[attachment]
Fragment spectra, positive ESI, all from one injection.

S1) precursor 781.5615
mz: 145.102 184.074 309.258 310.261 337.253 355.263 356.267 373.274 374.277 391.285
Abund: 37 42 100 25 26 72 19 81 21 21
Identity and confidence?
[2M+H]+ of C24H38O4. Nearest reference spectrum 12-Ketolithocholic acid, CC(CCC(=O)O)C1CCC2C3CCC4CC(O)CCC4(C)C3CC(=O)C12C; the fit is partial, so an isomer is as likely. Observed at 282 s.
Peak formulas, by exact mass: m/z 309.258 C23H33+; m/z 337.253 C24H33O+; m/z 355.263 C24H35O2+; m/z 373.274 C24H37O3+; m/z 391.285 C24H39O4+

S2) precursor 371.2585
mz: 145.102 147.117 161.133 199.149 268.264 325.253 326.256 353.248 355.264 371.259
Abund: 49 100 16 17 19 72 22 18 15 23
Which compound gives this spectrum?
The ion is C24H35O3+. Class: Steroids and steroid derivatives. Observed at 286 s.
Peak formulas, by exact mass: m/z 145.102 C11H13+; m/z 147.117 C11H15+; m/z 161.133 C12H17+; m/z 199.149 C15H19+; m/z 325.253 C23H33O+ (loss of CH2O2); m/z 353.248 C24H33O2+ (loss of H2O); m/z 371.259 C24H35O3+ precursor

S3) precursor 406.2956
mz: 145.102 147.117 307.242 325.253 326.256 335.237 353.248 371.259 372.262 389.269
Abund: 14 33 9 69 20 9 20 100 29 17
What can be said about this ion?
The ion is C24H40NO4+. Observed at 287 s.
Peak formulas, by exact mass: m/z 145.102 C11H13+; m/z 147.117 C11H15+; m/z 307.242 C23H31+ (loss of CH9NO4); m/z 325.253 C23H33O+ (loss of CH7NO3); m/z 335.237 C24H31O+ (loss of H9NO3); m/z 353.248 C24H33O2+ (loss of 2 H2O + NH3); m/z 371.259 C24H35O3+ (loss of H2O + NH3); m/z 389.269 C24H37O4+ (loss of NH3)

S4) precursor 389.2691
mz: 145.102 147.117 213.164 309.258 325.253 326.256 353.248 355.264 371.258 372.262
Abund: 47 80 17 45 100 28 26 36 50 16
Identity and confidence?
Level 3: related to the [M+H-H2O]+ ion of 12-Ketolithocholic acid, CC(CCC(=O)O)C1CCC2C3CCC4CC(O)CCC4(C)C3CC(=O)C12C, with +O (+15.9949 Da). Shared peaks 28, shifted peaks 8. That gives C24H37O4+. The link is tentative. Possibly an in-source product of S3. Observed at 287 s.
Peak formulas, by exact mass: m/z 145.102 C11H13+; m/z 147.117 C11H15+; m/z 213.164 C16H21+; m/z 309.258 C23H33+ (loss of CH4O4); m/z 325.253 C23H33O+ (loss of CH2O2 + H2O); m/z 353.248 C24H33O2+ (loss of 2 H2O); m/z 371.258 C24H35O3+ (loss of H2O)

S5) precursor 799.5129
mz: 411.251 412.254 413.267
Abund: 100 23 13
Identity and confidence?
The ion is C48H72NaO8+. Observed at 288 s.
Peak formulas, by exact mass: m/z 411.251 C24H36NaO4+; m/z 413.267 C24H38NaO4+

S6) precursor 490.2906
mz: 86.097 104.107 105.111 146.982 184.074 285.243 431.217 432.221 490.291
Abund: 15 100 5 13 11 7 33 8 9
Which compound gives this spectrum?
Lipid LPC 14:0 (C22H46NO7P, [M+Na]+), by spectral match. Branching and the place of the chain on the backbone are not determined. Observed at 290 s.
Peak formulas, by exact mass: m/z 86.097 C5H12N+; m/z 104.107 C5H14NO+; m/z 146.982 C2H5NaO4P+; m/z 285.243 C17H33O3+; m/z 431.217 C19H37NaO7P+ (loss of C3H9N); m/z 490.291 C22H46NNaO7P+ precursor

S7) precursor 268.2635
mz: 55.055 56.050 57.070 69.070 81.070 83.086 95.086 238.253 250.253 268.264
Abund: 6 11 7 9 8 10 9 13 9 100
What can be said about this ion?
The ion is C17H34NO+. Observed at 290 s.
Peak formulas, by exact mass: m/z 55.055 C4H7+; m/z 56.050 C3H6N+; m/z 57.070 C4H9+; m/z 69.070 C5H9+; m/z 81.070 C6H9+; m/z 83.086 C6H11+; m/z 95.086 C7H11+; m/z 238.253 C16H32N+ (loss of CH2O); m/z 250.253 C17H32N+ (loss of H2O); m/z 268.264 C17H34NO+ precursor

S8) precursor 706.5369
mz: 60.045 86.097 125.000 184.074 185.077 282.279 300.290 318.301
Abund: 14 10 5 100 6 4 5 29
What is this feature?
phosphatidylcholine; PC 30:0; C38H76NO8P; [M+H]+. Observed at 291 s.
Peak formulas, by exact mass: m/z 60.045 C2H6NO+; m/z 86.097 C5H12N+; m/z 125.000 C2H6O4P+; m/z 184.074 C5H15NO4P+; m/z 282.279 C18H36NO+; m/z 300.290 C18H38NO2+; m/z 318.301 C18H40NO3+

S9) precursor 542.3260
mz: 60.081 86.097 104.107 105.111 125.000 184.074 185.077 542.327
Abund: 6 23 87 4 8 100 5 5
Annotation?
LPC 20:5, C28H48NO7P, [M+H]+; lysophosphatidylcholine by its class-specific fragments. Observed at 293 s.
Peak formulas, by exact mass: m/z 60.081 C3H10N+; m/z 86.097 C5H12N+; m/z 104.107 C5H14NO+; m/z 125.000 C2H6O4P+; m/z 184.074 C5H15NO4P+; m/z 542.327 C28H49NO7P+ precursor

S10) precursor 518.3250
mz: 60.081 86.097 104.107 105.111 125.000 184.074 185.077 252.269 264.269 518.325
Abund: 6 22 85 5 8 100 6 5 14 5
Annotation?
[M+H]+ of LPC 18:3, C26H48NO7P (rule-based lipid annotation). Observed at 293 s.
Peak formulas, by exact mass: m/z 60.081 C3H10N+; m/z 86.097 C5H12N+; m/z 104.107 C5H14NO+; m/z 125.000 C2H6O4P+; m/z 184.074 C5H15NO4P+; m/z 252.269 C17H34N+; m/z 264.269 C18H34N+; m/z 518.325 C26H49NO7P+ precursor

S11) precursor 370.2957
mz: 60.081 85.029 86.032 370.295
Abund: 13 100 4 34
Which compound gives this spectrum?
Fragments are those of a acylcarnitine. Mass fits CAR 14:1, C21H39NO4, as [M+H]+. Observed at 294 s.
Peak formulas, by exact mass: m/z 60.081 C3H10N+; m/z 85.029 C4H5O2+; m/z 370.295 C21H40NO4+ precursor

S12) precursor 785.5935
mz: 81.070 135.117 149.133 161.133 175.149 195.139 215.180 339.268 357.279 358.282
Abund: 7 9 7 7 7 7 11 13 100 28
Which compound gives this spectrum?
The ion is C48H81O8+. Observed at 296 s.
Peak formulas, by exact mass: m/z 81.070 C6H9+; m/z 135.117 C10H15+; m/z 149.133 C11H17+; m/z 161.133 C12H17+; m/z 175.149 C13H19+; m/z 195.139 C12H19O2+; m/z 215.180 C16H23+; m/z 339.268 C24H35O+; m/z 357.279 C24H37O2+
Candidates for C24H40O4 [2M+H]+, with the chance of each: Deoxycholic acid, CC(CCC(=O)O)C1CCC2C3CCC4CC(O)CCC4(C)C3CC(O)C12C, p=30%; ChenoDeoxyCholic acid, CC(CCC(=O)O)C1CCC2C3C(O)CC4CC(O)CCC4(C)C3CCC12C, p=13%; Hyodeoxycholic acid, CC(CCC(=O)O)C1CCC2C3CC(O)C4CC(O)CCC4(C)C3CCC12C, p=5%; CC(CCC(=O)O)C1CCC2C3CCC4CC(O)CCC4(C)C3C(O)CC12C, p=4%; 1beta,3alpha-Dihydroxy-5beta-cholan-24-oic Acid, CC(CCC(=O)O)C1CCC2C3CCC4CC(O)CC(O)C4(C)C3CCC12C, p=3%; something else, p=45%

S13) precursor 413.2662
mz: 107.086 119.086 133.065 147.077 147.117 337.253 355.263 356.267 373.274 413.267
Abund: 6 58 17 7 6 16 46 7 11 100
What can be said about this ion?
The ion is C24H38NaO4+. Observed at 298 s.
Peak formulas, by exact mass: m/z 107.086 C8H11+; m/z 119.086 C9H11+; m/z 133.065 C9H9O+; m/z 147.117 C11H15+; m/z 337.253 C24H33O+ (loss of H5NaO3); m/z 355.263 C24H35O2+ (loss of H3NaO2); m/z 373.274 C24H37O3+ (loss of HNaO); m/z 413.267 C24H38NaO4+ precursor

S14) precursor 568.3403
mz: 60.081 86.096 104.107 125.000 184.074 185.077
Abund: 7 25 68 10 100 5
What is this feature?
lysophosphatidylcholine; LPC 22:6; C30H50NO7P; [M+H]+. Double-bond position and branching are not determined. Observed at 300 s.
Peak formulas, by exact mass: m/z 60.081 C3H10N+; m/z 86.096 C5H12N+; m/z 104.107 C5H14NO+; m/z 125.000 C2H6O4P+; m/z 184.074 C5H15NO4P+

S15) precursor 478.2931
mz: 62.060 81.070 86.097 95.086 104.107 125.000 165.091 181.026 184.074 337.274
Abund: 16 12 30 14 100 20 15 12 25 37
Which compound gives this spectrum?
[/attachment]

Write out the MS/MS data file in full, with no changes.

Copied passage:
Fragment spectra, positive ESI, all from one injection.

S1) precursor 781.5615
mz: 145.102 184.074 309.258 310.261 337.253 355.263 356.267 373.274 374.277 391.285
Abund: 37 42 100 25 26 72 19 81 21 21
Identity and confidence?
[2M+H]+ of C24H38O4. Nearest reference spectrum 12-Ketolithocholic acid, CC(CCC(=O)O)C1CCC2C3CCC4CC(O)CCC4(C)C3CC(=O)C12C; the fit is partial, so an isomer is as likely. Observed at 282 s.
Peak formulas, by exact mass: m/z 309.258 C23H33+; m/z 337.253 C24H33O+; m/z 355.263 C24H35O2+; m/z 373.274 C24H37O3+; m/z 391.285 C24H39O4+

S2) precursor 371.2585
mz: 145.102 147.117 161.133 199.149 268.264 325.253 326.256 353.248 355.264 371.259
Abund: 49 100 16 17 19 72 22 18 15 23
Which compound gives this spectrum?
The ion is C24H35O3+. Class: Steroids and steroid derivatives. Observed at 286 s.
Peak formulas, by exact mass: m/z 145.102 C11H13+; m/z 147.117 C11H15+; m/z 161.133 C12H17+; m/z 199.149 C15H19+; m/z 325.253 C23H33O+ (loss of CH2O2); m/z 353.248 C24H33O2+ (loss of H2O); m/z 371.259 C24H35O3+ precursor

S3) precursor 406.2956
mz: 145.102 147.117 307.242 325.253 326.256 335.237 353.248 371.259 372.262 389.269
Abund: 14 33 9 69 20 9 20 100 29 17
What can be said about this ion?
The ion is C24H40NO4+. Observed at 287 s.
Peak formulas, by exact mass: m/z 145.102 C11H13+; m/z 147.117 C11H15+; m/z 307.242 C23H31+ (loss of CH9NO4); m/z 325.253 C23H33O+ (loss of CH7NO3); m/z 335.237 C24H31O+ (loss of H9NO3); m/z 353.248 C24H33O2+ (loss of 2 H2O + NH3); m/z 371.259 C24H35O3+ (loss of H2O + NH3); m/z 389.269 C24H37O4+ (loss of NH3)

S4) precursor 389.2691
mz: 145.102 147.117 213.164 309.258 325.253 326.256 353.248 355.264 371.258 372.262
Abund: 47 80 17 45 100 28 26 36 50 16
Identity and confidence?
Level 3: related to the [M+H-H2O]+ ion of 12-Ketolithocholic acid, CC(CCC(=O)O)C1CCC2C3CCC4CC(O)CCC4(C)C3CC(=O)C12C, with +O (+15.9949 Da). Shared peaks 28, shifted peaks 8. That gives C24H37O4+. The link is tentative. Possibly an in-source product of S3. Observed at 287 s.
Peak formulas, by exact mass: m/z 145.102 C11H13+; m/z 147.117 C11H15+; m/z 213.164 C16H21+; m/z 309.258 C23H33+ (loss of CH4O4); m/z 325.253 C23H33O+ (loss of CH2O2 + H2O); m/z 353.248 C24H33O2+ (loss of 2 H2O); m/z 371.258 C24H35O3+ (loss of H2O)

S5) precursor 799.5129
mz: 411.251 412.254 413.267
Abund: 100 23 13
Identity and confidence?
The ion is C48H72NaO8+. Observed at 288 s.
Peak formulas, by exact mass: m/z 411.251 C24H36NaO4+; m/z 413.267 C24H38NaO4+

S6) precursor 490.2906
mz: 86.097 104.107 105.111 146.982 184.074 285.243 431.217 432.221 490.291
Abund: 15 100 5 13 11 7 33 8 9
Which compound gives this spectrum?
Lipid LPC 14:0 (C22H46NO7P, [M+Na]+), by spectral match. Branching and the place of the chain on the backbone are not determined. Observed at 290 s.
Peak formulas, by exact mass: m/z 86.097 C5H12N+; m/z 104.107 C5H14NO+; m/z 146.982 C2H5NaO4P+; m/z 285.243 C17H33O3+; m/z 431.217 C19H37NaO7P+ (loss of C3H9N); m/z 490.291 C22H46NNaO7P+ precursor

S7) precursor 268.2635
mz: 55.055 56.050 57.070 69.070 81.070 83.086 95.086 238.253 250.253 268.264
Abund: 6 11 7 9 8 10 9 13 9 100
What can be said about this ion?
The ion is C17H34NO+. Observed at 290 s.
Peak formulas, by exact mass: m/z 55.055 C4H7+; m/z 56.050 C3H6N+; m/z 57.070 C4H9+; m/z 69.070 C5H9+; m/z 81.070 C6H9+; m/z 83.086 C6H11+; m/z 95.086 C7H11+; m/z 238.253 C16H32N+ (loss of CH2O); m/z 250.253 C17H32N+ (loss of H2O); m/z 268.264 C17H34NO+ precursor

S8) precursor 706.5369
mz: 60.045 86.097 125.000 184.074 185.077 282.279 300.290 318.301
Abund: 14 10 5 100 6 4 5 29
What is this feature?
phosphatidylcholine; PC 30:0; C38H76NO8P; [M+H]+. Observed at 291 s.
Peak formulas, by exact mass: m/z 60.045 C2H6NO+; m/z 86.097 C5H12N+; m/z 125.000 C2H6O4P+; m/z 184.074 C5H15NO4P+; m/z 282.279 C18H36NO+; m/z 300.290 C18H38NO2+; m/z 318.301 C18H40NO3+

S9) precursor 542.3260
mz: 60.081 86.097 104.107 105.111 125.000 184.074 185.077 542.327
Abund: 6 23 87 4 8 100 5 5
Annotation?
LPC 20:5, C28H48NO7P, [M+H]+; lysophosphatidylcholine by its class-specific fragments. Observed at 293 s.
Peak formulas, by exact mass: m/z 60.081 C3H10N+; m/z 86.097 C5H12N+; m/z 104.107 C5H14NO+; m/z 125.000 C2H6O4P+; m/z 184.074 C5H15NO4P+; m/z 542.327 C28H49NO7P+ precursor

S10) precursor 518.3250
mz: 60.081 86.097 104.107 105.111 125.000 184.074 185.077 252.269 264.269 518.325
Abund: 6 22 85 5 8 100 6 5 14 5
Annotation?
[M+H]+ of LPC 18:3, C26H48NO7P (rule-based lipid annotation). Observed at 293 s.
Peak formulas, by exact mass: m/z 60.081 C3H10N+; m/z 86.097 C5H12N+; m/z 104.107 C5H14NO+; m/z 125.000 C2H6O4P+; m/z 184.074 C5H15NO4P+; m/z 252.269 C17H34N+; m/z 264.269 C18H34N+; m/z 518.325 C26H49NO7P+ precursor

S11) precursor 370.2957
mz: 60.081 85.029 86.032 370.295
Abund: 13 100 4 34
Which compound gives this spectrum?
Fragments are those of a acylcarnitine. Mass fits CAR 14:1, C21H39NO4, as [M+H]+. Observed at 294 s.
Peak formulas, by exact mass: m/z 60.081 C3H10N+; m/z 85.029 C4H5O2+; m/z 370.295 C21H40NO4+ precursor

S12) precursor 785.5935
mz: 81.070 135.117 149.133 161.133 175.149 195.139 215.180 339.268 357.279 358.282
Abund: 7 9 7 7 7 7 11 13 100 28
Which compound gives this spectrum?
The ion is C48H81O8+. Observed at 296 s.
Peak formulas, by exact mass: m/z 81.070 C6H9+; m/z 135.117 C10H15+; m/z 149.133 C11H17+; m/z 161.133 C12H17+; m/z 175.149 C13H19+; m/z 195.139 C12H19O2+; m/z 215.180 C16H23+; m/z 339.268 C24H35O+; m/z 357.279 C24H37O2+
Candidates for C24H40O4 [2M+H]+, with the chance of each: Deoxycholic acid, CC(CCC(=O)O)C1CCC2C3CCC4CC(O)CCC4(C)C3CC(O)C12C, p=30%; ChenoDeoxyCholic acid, CC(CCC(=O)O)C1CCC2C3C(O)CC4CC(O)CCC4(C)C3CCC12C, p=13%; Hyodeoxycholic acid, CC(CCC(=O)O)C1CCC2C3CC(O)C4CC(O)CCC4(C)C3CCC12C, p=5%; CC(CCC(=O)O)C1CCC2C3CCC4CC(O)CCC4(C)C3C(O)CC12C, p=4%; 1beta,3alpha-Dihydroxy-5beta-cholan-24-oic Acid, CC(CCC(=O)O)C1CCC2C3CCC4CC(O)CC(O)C4(C)C3CCC12C, p=3%; something else, p=45%

S13) precursor 413.2662
mz: 107.086 119.086 133.065 147.077 147.117 337.253 355.263 356.267 373.274 413.267
Abund: 6 58 17 7 6 16 46 7 11 100
What can be said about this ion?
The ion is C24H38NaO4+. Observed at 298 s.
Peak formulas, by exact mass: m/z 107.086 C8H11+; m/z 119.086 C9H11+; m/z 133.065 C9H9O+; m/z 147.117 C11H15+; m/z 337.253 C24H33O+ (loss of H5NaO3); m/z 355.263 C24H35O2+ (loss of H3NaO2); m/z 373.274 C24H37O3+ (loss of HNaO); m/z 413.267 C24H38NaO4+ precursor

S14) precursor 568.3403
mz: 60.081 86.096 104.107 125.000 184.074 185.077
Abund: 7 25 68 10 100 5
What is this feature?
lysophosphatidylcholine; LPC 22:6; C30H50NO7P; [M+H]+. Double-bond position and branching are not determined. Observed at 300 s.
Peak formulas, by exact mass: m/z 60.081 C3H10N+; m/z 86.096 C5H12N+; m/z 104.107 C5H14NO+; m/z 125.000 C2H6O4P+; m/z 184.074 C5H15NO4P+

S15) precursor 478.2931
mz: 62.060 81.070 86.097 95.086 104.107 125.000 165.091 181.026 184.074 337.274
Abund: 16 12 30 14 100 20 15 12 25 37
Which compound gives this spectrum?